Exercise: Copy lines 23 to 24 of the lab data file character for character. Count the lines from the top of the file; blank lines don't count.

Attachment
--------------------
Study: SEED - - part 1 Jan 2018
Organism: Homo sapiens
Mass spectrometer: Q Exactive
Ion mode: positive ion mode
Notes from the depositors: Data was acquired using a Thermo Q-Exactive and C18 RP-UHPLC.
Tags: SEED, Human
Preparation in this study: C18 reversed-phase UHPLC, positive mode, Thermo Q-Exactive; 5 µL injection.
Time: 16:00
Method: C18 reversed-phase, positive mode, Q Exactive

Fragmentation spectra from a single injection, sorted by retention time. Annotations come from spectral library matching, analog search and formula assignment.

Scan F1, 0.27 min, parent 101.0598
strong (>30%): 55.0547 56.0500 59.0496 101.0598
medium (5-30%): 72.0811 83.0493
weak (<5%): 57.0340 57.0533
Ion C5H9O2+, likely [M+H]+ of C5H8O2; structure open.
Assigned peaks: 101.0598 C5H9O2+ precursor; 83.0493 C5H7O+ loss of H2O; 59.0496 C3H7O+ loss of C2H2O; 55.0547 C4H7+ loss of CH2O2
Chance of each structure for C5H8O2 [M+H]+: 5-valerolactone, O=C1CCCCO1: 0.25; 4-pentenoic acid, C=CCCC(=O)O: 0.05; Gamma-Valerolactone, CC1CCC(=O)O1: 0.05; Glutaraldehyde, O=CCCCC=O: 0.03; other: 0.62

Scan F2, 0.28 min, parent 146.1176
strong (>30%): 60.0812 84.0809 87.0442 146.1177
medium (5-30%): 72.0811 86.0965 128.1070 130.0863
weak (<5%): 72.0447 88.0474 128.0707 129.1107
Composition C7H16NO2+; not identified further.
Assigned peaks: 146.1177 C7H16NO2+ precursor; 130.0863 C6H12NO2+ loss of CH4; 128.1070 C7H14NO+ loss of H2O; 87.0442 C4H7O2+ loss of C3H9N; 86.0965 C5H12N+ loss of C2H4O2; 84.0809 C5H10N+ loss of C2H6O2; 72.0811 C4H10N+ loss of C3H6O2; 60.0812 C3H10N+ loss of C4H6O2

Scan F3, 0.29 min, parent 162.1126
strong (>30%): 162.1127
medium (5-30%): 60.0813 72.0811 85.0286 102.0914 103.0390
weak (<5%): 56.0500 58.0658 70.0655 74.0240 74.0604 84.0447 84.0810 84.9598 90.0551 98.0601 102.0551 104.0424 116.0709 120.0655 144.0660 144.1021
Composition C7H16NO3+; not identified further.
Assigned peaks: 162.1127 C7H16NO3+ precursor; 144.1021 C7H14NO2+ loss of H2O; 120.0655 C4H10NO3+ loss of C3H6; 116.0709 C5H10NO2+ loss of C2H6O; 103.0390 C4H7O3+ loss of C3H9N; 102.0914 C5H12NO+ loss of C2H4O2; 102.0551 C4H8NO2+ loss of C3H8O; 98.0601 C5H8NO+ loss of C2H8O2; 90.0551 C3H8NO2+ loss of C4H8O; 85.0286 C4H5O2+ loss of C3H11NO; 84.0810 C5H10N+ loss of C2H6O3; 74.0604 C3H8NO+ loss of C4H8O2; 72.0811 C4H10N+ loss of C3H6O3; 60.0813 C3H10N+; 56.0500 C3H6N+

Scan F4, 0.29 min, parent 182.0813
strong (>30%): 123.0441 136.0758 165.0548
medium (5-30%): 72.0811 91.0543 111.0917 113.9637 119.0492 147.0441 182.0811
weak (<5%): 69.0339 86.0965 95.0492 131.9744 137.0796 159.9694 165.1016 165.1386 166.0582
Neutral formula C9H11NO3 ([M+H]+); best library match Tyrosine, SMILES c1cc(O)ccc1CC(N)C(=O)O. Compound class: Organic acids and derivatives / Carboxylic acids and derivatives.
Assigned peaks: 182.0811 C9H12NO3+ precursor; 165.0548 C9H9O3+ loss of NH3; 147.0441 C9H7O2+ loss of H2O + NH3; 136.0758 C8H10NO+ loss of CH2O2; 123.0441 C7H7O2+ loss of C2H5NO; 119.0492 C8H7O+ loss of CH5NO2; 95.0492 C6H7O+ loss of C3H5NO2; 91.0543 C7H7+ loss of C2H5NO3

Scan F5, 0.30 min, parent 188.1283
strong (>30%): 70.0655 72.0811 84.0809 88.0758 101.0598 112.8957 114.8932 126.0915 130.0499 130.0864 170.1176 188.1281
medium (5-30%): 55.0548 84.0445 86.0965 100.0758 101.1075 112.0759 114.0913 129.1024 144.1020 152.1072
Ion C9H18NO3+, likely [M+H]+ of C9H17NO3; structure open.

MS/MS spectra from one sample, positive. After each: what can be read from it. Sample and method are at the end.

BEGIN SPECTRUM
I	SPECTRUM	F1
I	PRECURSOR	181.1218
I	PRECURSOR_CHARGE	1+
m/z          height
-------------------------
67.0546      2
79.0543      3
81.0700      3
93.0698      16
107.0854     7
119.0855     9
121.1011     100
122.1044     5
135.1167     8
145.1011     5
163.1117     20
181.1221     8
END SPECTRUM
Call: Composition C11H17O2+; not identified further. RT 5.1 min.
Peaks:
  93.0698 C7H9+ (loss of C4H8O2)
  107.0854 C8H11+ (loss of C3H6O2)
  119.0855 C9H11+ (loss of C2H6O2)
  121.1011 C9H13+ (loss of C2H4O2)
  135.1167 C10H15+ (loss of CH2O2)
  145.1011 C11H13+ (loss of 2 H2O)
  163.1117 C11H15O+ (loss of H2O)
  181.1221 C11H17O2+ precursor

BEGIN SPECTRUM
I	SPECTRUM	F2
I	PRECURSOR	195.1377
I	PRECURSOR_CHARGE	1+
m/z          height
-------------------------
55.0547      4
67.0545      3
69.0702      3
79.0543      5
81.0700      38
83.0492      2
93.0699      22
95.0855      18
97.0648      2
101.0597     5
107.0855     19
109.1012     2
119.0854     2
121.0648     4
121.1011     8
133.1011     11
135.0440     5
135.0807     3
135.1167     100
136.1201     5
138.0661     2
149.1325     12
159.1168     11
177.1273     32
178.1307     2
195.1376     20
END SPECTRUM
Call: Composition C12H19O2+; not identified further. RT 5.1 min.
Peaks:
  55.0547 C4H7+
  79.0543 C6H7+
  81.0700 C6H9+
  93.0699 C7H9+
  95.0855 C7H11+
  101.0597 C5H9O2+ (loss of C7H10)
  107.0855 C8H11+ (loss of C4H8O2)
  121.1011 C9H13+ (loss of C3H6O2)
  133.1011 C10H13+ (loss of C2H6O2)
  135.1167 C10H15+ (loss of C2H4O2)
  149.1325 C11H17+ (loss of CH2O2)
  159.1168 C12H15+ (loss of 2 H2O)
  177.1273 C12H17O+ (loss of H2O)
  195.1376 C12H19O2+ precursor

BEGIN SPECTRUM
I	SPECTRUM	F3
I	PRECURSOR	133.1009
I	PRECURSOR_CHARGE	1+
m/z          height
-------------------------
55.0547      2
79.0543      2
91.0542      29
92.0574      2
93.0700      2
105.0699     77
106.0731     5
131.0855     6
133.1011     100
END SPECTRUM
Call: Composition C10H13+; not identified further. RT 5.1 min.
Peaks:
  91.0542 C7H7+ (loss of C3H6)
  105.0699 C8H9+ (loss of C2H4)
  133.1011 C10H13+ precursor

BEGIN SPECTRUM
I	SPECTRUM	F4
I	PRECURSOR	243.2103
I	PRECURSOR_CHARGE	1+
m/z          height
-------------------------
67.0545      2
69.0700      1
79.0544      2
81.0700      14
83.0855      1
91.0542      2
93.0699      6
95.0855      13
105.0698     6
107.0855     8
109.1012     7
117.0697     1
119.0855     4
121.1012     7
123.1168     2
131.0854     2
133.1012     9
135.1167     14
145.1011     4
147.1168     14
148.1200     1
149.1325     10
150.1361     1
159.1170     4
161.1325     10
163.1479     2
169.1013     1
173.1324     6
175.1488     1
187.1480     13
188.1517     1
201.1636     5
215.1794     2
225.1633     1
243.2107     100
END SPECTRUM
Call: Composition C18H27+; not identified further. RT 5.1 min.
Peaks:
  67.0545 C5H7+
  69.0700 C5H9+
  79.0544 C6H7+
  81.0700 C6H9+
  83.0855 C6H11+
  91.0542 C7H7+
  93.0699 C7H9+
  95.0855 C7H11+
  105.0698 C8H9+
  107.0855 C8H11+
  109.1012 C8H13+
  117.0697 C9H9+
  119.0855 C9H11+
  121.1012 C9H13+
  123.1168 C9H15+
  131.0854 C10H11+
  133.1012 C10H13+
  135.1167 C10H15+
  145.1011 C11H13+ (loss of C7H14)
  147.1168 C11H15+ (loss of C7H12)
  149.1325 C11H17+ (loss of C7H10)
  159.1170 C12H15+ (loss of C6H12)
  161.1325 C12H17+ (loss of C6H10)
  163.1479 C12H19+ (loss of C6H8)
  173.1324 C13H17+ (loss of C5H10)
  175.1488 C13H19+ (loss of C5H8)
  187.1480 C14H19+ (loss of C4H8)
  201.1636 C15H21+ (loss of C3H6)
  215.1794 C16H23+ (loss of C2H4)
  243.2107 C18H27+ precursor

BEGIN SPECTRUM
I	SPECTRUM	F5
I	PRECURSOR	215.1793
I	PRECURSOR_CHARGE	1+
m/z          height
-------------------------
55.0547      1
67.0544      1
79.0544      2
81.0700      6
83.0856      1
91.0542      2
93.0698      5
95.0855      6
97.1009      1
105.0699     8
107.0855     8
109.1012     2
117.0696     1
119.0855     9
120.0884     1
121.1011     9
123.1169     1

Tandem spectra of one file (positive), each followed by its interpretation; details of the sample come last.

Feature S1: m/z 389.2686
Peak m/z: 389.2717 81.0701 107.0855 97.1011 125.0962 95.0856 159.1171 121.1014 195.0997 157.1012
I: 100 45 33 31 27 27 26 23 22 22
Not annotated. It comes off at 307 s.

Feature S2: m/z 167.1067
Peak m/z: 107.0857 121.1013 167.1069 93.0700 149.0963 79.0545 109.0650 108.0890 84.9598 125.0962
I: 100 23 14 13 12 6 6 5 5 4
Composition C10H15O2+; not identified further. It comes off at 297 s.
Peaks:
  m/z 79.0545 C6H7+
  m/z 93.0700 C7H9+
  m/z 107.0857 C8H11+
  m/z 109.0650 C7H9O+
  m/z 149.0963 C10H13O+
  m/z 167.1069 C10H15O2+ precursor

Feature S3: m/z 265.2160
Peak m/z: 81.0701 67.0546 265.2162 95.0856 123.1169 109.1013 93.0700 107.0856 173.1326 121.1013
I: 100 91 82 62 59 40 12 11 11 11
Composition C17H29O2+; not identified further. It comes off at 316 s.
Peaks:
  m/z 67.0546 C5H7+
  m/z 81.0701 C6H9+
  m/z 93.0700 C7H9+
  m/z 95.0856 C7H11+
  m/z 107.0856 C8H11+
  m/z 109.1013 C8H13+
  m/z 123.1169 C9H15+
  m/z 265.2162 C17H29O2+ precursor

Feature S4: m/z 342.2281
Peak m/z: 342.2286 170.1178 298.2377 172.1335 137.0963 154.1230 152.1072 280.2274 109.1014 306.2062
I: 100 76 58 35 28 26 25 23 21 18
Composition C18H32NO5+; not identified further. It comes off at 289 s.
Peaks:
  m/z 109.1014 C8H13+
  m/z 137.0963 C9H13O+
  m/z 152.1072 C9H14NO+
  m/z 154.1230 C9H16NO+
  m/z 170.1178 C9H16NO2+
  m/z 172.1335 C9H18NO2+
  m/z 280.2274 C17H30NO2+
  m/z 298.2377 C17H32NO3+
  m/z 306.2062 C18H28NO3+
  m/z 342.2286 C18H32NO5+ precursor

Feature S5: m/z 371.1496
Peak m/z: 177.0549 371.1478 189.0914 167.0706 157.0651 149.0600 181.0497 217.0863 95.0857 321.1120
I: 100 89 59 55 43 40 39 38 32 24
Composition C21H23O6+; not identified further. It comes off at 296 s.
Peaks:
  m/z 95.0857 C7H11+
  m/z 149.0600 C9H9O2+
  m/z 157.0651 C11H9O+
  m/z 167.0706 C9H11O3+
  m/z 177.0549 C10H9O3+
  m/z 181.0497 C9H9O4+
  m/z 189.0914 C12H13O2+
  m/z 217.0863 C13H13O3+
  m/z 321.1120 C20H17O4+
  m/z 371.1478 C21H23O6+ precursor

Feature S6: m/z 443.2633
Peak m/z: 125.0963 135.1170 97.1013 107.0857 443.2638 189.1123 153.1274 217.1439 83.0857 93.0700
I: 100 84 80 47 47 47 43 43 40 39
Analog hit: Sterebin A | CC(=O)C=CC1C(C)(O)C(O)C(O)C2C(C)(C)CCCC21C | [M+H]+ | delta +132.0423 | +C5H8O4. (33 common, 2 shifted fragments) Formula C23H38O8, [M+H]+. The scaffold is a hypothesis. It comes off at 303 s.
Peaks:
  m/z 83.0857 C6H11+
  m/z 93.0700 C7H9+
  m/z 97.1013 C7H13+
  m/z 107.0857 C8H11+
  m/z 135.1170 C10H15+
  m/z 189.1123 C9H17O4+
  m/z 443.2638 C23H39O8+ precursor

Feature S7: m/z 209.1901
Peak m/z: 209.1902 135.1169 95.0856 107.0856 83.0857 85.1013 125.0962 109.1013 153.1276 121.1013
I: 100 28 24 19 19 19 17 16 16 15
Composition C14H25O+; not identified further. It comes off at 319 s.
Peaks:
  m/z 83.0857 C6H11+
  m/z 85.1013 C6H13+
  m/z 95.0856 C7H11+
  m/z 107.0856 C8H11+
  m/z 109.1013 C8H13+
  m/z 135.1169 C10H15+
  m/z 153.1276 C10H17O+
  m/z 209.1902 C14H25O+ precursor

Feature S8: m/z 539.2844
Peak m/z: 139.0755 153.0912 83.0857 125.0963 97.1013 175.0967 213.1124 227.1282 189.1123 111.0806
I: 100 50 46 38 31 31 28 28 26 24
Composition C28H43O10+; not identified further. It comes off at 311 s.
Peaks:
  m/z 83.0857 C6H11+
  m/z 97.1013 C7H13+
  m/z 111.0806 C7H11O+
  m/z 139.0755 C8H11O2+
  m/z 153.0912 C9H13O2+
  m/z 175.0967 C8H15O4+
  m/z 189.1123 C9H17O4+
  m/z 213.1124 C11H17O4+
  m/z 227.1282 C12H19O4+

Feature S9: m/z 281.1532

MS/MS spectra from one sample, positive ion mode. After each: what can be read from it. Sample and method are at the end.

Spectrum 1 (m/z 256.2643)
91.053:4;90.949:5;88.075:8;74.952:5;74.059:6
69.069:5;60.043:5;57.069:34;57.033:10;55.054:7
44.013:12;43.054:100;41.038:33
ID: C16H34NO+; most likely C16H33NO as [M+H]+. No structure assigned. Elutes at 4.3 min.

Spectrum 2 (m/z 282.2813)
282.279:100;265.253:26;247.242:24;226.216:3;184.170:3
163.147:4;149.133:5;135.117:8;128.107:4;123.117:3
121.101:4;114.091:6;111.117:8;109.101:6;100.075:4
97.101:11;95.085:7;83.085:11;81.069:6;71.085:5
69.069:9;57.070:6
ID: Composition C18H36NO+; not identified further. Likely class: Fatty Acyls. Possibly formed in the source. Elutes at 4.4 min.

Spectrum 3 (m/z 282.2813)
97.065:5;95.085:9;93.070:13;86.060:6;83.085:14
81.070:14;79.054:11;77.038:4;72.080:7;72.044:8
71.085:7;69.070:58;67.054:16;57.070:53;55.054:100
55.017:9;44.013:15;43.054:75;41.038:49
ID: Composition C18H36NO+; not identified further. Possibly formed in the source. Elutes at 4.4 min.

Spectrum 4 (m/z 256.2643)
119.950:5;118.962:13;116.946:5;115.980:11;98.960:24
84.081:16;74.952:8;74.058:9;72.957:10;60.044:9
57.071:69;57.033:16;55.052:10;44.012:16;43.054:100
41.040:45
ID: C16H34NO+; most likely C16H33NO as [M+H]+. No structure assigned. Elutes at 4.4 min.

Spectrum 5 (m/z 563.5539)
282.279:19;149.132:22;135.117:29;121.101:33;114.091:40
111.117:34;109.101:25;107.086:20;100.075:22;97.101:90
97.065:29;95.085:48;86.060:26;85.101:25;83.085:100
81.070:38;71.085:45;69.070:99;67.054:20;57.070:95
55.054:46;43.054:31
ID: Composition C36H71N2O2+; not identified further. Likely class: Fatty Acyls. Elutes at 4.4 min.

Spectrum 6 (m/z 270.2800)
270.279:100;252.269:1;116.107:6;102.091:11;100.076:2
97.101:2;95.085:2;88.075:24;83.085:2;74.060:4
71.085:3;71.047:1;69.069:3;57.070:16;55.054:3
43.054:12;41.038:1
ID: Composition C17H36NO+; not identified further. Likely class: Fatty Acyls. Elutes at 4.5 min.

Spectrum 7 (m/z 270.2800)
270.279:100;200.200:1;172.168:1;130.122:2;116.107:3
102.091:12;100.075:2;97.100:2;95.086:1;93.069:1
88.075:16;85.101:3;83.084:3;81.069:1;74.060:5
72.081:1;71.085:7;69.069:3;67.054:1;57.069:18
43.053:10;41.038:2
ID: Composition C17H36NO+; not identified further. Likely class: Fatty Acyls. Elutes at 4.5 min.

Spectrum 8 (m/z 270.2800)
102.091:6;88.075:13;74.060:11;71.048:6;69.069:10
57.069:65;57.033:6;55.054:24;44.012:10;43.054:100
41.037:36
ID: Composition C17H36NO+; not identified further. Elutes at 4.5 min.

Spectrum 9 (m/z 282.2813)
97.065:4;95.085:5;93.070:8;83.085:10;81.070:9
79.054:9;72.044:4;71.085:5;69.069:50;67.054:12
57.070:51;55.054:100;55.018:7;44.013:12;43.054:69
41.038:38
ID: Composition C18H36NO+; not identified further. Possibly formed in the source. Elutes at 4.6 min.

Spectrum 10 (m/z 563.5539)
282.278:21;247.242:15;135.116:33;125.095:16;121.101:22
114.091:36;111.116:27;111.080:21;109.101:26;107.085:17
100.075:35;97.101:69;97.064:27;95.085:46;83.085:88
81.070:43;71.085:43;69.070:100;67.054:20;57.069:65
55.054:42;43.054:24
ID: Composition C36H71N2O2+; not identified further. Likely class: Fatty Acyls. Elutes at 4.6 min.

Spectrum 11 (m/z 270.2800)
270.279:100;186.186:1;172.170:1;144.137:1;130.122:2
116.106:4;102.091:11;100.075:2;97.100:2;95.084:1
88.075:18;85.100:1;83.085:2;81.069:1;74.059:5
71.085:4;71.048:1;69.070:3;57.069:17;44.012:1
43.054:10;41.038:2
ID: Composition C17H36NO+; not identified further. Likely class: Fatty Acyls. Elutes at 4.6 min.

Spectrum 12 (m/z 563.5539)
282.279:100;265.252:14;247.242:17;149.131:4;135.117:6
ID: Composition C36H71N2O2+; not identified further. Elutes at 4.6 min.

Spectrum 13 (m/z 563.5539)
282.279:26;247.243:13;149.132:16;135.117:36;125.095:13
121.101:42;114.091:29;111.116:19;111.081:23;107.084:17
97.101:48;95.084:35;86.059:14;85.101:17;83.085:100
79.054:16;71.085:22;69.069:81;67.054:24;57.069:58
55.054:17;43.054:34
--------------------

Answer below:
Assigned peaks: 146.1177 C7H16NO2+ precursor; 130.0863 C6H12NO2+ loss of CH4; 128.1070 C7H14NO+ loss of H2O; 87.0442 C4H7O2+ loss of C3H9N; 86.0965 C5H12N+ loss of C2H4O2; 84.0809 C5H10N+ loss of C2H6O2; 72.0811 C4H10N+ loss of C3H6O2; 60.0812 C3H10N+ loss of C4H6O2

Scan F3, 0.29 min, parent 162.1126